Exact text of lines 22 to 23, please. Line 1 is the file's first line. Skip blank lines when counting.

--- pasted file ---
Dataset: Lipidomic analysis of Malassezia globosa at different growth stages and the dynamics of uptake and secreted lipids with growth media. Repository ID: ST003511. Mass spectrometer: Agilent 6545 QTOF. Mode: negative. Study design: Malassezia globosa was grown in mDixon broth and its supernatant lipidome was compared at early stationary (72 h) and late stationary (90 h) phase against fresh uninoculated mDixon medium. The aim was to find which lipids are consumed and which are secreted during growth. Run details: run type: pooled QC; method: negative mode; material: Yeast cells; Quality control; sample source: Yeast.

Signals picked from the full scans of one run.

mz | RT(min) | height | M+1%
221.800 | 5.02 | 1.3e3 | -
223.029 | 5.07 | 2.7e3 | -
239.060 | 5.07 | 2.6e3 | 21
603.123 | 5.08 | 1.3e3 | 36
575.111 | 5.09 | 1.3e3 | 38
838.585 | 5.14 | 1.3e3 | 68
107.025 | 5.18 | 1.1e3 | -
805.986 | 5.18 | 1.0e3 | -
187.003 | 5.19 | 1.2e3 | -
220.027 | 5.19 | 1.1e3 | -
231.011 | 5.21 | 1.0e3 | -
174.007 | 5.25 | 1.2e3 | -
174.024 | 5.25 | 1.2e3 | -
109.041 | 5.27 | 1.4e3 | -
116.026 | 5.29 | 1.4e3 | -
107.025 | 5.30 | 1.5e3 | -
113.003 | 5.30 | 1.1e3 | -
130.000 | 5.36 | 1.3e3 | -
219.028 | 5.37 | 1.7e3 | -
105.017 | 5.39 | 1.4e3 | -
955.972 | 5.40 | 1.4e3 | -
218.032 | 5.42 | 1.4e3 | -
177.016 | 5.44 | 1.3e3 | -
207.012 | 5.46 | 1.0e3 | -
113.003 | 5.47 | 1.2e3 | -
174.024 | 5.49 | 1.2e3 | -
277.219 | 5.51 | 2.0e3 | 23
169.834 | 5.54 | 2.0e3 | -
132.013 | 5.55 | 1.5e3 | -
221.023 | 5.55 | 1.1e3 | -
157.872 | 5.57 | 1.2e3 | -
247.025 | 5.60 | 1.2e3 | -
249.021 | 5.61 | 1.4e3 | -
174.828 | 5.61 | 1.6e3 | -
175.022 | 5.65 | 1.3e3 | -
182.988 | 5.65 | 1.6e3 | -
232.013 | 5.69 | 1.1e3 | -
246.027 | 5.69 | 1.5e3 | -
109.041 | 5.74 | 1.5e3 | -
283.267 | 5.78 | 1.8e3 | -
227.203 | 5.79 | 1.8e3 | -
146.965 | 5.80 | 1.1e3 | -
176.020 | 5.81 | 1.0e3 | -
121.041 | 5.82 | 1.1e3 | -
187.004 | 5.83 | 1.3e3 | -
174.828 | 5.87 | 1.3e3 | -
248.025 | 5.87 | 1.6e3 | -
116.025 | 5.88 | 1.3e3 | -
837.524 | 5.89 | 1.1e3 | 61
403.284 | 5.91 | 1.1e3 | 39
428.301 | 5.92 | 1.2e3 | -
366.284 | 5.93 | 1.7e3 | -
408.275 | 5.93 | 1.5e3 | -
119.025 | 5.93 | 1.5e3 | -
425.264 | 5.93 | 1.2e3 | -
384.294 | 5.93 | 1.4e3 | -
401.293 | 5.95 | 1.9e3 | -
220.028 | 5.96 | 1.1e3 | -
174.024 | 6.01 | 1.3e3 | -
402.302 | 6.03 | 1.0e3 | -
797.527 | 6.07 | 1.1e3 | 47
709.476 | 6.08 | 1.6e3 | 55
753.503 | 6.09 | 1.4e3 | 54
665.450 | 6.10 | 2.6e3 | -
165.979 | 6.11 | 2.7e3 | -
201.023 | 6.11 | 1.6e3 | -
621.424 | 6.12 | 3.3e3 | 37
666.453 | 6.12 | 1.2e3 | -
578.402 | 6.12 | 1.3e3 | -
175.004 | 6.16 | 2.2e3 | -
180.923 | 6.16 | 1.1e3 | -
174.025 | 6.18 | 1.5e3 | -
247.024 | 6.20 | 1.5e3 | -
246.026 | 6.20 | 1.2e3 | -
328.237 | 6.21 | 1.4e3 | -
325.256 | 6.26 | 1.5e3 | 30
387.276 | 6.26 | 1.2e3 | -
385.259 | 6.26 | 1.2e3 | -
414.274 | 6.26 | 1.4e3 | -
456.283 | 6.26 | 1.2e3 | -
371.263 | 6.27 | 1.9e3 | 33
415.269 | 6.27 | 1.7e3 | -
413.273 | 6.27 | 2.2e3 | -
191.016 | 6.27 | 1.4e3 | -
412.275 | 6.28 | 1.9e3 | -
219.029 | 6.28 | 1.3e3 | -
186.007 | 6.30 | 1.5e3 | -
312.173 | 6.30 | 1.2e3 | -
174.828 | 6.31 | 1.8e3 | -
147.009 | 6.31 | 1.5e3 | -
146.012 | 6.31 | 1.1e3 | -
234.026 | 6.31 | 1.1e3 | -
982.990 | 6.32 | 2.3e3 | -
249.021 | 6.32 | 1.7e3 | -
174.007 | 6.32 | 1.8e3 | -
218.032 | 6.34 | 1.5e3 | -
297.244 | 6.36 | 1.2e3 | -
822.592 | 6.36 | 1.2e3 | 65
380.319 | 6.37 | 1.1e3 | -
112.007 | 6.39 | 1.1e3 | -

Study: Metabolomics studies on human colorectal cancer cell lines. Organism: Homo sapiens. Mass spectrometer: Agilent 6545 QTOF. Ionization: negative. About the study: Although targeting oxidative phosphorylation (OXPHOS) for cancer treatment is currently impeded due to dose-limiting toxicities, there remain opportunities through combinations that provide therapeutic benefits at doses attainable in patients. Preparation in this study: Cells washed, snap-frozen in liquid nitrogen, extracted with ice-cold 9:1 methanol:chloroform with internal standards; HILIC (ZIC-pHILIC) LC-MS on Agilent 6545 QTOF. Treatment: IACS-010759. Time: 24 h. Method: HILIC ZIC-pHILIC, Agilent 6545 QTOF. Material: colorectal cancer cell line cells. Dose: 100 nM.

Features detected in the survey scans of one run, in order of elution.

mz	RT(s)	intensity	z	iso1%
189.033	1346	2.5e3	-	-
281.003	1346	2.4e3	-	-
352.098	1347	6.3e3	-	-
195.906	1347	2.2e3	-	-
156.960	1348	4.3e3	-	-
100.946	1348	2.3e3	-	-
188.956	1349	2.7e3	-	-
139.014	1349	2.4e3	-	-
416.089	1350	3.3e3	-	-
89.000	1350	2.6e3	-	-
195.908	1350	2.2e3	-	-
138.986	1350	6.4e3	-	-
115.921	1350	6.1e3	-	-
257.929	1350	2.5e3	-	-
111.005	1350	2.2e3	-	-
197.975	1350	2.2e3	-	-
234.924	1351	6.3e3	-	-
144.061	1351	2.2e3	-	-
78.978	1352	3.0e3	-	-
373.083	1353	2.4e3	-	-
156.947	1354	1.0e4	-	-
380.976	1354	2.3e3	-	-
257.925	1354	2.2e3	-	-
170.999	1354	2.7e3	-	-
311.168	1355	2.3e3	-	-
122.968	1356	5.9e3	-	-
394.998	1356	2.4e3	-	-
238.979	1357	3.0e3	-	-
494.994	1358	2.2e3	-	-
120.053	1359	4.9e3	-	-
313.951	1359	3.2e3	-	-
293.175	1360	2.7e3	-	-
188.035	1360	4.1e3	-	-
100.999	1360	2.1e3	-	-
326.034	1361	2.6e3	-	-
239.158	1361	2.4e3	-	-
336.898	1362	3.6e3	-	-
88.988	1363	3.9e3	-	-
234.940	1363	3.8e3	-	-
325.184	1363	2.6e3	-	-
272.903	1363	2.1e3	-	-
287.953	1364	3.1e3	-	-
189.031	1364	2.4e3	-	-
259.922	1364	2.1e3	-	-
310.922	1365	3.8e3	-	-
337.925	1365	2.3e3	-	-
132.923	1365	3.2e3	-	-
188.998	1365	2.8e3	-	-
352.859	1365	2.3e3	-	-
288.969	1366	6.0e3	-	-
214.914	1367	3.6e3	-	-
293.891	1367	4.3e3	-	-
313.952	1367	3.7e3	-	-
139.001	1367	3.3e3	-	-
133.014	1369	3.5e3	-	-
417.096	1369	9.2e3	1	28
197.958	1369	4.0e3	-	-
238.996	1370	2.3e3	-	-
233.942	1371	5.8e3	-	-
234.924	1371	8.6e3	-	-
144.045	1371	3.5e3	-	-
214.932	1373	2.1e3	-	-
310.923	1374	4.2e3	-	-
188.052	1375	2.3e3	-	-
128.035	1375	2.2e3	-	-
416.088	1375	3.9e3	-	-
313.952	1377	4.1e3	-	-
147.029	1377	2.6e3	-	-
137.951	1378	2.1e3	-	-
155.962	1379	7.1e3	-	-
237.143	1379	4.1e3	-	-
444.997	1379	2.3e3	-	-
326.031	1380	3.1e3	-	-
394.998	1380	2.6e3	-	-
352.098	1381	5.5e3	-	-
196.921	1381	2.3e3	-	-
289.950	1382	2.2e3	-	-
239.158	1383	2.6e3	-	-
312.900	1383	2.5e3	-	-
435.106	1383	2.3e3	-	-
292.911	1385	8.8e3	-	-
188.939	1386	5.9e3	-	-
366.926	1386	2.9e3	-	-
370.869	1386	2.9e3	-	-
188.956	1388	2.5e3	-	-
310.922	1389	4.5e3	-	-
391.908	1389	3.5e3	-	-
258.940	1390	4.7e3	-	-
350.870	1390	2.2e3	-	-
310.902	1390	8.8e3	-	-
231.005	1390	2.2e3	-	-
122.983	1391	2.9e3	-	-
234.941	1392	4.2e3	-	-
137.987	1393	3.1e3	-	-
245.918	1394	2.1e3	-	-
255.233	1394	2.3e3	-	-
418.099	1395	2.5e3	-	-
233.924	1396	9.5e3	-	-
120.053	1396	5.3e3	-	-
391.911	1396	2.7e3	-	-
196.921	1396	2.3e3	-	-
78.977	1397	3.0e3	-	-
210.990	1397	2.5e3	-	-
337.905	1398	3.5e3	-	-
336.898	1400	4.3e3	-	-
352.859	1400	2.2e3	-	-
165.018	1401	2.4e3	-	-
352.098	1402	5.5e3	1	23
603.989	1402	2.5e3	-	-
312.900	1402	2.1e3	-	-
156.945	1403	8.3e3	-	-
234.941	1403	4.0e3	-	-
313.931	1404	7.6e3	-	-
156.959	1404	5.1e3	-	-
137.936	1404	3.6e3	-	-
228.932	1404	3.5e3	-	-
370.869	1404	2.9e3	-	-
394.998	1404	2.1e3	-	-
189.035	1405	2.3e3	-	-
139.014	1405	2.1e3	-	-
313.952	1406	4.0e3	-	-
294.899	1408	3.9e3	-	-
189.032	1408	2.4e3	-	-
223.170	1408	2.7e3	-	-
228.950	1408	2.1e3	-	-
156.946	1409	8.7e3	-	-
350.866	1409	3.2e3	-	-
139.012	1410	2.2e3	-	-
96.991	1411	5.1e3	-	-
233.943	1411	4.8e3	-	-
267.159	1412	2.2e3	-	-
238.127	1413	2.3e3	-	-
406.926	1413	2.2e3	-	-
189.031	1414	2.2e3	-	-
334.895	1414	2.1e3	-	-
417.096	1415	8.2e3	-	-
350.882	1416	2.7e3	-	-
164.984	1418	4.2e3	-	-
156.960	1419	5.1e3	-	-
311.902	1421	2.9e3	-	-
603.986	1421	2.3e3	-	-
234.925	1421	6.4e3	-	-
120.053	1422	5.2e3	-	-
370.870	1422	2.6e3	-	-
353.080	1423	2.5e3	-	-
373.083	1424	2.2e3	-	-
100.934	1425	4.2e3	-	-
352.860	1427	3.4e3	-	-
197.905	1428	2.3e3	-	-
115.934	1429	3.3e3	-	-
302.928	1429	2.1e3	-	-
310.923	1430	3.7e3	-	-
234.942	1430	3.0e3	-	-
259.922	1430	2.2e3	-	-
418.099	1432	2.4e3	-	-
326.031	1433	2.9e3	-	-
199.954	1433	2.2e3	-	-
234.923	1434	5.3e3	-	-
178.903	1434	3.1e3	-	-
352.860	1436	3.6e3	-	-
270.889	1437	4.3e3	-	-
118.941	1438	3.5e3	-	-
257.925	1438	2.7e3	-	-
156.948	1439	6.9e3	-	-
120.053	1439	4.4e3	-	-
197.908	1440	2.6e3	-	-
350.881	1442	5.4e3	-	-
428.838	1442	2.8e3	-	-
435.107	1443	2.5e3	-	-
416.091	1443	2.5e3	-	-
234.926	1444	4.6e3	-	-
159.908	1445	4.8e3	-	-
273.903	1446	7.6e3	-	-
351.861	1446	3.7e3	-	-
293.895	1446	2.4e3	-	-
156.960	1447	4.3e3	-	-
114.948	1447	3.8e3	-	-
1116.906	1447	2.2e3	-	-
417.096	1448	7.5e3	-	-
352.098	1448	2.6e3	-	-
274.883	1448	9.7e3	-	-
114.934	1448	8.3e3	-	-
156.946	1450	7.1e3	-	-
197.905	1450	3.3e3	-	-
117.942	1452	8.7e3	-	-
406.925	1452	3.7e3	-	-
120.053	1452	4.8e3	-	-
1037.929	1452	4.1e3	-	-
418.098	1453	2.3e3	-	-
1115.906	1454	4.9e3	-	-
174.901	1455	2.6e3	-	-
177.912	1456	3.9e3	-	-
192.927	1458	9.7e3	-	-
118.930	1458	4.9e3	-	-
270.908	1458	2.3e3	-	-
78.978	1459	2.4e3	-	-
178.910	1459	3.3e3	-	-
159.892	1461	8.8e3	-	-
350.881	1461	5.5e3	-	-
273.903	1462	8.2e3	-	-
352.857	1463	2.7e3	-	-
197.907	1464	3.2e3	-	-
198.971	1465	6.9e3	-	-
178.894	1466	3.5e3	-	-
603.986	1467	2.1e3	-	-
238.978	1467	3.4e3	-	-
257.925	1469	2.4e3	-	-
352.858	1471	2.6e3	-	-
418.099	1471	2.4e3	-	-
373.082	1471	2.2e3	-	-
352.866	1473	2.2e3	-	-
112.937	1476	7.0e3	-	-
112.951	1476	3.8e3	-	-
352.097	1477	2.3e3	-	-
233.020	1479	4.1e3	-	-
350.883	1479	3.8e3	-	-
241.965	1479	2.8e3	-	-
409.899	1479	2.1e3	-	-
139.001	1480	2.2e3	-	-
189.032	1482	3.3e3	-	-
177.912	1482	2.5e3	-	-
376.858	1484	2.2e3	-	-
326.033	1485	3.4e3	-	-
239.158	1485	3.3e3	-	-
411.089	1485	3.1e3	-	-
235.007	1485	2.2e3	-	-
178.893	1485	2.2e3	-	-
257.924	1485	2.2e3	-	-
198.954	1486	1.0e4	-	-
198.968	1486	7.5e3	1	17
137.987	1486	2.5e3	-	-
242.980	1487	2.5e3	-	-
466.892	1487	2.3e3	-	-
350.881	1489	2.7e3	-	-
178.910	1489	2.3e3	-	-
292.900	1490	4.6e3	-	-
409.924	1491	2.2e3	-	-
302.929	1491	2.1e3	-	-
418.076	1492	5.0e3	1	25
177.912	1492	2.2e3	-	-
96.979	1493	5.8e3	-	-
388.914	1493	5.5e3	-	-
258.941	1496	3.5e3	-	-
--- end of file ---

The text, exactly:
219.028 | 5.37 | 1.7e3 | -
105.017 | 5.39 | 1.4e3 | -